Intel is set to cull thousands of staff as the chipmaker attempts to fight off a sales slowdown.
According to initial reports from Bloomberg, the layoffs will be announced as early as this month, slimming back its 113,700 global headcount.
Sources told the publication that the sales and marketing teams could see as many as 20 per cent of its staff cut.
In July, the company warned that 2022 sales would be about $11bn lower than previously expected as PC processor sales slump and rivals swarm the market.
However, it’s not just Intel that’s having a tough time.
Shares continued to tumble this week, as the sector feels the hangover of Washington’s decision to limit chip exports to China.
On Friday, US President Joe Biden blocked American firms from selling chips for use in AI and supercomputers in China.
He said these curbs were aimed at blocking Chinese military advances and tech.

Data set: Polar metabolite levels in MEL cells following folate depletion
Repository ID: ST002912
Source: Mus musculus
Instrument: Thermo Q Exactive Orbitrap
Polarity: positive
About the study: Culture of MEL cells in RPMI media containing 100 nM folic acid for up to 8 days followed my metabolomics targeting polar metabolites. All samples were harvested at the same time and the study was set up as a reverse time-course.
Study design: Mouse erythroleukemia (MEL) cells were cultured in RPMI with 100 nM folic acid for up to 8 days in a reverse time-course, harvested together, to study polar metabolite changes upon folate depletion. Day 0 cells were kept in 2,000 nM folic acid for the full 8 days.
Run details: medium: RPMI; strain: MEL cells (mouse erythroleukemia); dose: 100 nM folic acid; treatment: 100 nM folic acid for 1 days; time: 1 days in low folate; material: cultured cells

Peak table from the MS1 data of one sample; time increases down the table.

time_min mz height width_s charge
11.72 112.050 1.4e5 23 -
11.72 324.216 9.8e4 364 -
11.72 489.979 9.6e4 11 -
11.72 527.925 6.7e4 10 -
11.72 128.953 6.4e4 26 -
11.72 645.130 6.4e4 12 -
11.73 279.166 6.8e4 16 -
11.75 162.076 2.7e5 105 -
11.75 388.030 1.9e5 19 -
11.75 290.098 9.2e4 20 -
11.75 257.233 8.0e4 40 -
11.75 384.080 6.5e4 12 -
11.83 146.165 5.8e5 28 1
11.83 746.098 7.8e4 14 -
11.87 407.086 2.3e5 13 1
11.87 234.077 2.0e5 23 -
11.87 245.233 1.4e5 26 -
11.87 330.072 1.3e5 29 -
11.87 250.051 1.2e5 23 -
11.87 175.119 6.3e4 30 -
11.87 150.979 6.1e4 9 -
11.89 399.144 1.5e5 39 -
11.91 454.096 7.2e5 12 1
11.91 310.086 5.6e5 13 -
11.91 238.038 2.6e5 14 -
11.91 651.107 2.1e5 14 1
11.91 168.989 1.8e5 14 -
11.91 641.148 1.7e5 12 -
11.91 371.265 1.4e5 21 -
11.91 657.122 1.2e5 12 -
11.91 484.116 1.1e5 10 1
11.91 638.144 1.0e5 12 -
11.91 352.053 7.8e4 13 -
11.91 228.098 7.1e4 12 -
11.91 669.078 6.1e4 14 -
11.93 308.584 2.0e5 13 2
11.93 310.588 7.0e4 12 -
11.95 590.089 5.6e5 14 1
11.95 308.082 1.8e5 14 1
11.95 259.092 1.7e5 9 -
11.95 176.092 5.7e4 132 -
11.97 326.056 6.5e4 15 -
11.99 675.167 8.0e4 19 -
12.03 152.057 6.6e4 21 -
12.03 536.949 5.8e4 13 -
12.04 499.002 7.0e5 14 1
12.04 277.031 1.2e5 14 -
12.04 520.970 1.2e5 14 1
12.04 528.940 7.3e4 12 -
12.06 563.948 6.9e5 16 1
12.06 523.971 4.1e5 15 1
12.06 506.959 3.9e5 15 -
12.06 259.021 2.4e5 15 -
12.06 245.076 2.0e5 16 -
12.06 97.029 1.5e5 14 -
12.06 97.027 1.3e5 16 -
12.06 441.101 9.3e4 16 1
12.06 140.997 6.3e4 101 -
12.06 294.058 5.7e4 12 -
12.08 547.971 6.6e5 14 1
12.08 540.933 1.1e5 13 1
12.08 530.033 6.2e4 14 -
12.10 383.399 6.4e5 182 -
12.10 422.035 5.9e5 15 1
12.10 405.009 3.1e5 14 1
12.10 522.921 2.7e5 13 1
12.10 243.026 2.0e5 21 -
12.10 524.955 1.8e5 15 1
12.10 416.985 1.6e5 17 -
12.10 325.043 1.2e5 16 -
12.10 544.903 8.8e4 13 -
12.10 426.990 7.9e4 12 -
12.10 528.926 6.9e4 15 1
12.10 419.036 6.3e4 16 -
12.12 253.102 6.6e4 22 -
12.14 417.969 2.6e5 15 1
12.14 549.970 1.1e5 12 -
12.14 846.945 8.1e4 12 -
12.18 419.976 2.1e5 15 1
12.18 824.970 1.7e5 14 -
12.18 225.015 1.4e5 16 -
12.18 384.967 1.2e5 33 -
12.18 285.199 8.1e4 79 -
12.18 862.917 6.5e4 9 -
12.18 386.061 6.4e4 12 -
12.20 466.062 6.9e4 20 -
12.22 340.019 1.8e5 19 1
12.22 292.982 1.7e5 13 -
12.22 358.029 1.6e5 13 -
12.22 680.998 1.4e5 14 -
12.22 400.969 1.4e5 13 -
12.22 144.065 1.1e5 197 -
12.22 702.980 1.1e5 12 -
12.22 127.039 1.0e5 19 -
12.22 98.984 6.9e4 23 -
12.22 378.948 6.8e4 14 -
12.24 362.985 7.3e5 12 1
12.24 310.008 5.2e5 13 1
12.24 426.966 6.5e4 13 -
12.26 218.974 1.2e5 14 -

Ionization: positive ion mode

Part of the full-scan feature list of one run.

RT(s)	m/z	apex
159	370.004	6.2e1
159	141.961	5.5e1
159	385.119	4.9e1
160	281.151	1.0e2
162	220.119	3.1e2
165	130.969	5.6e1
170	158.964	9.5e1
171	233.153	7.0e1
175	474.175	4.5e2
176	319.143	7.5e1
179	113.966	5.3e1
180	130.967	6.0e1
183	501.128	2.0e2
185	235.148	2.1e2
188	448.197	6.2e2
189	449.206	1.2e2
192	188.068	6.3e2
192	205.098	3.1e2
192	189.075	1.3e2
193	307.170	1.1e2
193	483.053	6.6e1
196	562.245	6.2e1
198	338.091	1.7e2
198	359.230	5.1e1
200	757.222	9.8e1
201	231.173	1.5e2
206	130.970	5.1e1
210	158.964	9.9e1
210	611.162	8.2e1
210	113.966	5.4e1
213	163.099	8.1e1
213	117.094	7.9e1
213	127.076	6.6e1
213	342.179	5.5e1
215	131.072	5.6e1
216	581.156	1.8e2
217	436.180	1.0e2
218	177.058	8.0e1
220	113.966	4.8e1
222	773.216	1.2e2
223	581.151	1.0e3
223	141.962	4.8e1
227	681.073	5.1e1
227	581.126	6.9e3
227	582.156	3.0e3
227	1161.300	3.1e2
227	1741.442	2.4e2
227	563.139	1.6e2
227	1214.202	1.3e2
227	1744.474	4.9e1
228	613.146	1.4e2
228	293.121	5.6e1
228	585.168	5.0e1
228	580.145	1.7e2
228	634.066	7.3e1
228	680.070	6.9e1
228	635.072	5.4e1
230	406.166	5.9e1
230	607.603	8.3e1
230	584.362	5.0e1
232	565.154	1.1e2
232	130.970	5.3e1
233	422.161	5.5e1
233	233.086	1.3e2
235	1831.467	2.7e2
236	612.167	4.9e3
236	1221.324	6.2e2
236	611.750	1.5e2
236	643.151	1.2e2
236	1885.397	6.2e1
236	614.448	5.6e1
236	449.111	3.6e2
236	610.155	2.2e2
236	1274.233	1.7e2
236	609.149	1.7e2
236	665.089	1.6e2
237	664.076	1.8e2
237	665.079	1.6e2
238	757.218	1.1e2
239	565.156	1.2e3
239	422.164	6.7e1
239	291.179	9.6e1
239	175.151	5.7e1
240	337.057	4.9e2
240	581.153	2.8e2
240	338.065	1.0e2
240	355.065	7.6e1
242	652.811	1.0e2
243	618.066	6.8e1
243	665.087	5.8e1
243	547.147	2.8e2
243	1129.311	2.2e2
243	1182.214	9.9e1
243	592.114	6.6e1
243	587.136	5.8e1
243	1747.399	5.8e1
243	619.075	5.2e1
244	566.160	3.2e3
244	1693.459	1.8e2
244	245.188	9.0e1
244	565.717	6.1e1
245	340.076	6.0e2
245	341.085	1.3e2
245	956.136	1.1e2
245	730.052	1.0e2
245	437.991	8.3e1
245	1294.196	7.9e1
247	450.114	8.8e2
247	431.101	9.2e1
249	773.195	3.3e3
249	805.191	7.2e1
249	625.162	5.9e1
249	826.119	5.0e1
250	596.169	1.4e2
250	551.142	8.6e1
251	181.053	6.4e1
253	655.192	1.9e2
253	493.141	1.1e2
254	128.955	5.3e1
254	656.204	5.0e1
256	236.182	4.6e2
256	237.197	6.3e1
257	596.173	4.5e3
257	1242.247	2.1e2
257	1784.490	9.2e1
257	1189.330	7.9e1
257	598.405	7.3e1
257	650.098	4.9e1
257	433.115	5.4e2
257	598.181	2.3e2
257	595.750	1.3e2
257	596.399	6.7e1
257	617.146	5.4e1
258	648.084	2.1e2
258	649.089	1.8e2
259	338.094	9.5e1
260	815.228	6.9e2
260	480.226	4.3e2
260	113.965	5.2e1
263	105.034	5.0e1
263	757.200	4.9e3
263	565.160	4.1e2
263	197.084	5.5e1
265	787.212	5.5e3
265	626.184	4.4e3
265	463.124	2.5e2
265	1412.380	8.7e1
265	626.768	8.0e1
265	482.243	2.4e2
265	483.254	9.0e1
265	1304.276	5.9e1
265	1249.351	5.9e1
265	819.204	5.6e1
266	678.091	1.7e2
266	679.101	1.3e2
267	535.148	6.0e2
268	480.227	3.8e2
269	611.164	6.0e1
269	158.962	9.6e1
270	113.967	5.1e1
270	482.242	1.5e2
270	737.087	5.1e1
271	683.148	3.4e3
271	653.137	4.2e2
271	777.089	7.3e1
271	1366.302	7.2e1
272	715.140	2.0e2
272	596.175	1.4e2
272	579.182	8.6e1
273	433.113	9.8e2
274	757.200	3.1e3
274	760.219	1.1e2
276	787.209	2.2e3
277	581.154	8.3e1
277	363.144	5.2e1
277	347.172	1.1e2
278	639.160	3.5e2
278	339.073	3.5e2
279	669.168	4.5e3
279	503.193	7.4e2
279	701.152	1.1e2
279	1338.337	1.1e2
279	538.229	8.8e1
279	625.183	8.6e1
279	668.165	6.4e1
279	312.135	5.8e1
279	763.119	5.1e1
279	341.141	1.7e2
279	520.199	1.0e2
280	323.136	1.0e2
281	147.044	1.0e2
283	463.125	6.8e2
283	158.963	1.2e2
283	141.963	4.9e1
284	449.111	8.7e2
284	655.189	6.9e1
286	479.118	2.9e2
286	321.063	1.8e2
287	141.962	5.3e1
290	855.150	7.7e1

The politically-charged move sent shares into a frenzy, with US semiconductors losing a combined $240bn in market value globally since it was first announced.
Intel’s shares have tumbled over eight per cent in the last week.
The European chief of Intel warned back in August that hostilities between the US and China over Taiwan could choke off the global supply of electronics like mobile phones.
Speaking to the Sunday Telegraph, Intel’s European chief Frans Scheper said shutting off Taiwan’s exports would have a “huge impact” and could cause a “major crisis”.
“If you think about mobile phones, 80-90pc of chips are coming from Asia, from that specific area,” Scheper told the newspaper.
“For certain applications it would have a huge impact. Maybe for others a little bit less, but there are not always alternative sources available.”
Scheper said that the firm was now ramping up its investment in manufacturing facilities in a bid to stave off potential disruption.
“We are making major investments in Europe and in North America to get more balance,” Scheper said.
However, he warned that the investment would do little to mitigate short term disruption.
“If there is a short term crisis, there’s not much you can do in that sense, so that would have a major impact,” he said.
A spokesperson for Intel said the firm does not comment on rumours or speculation.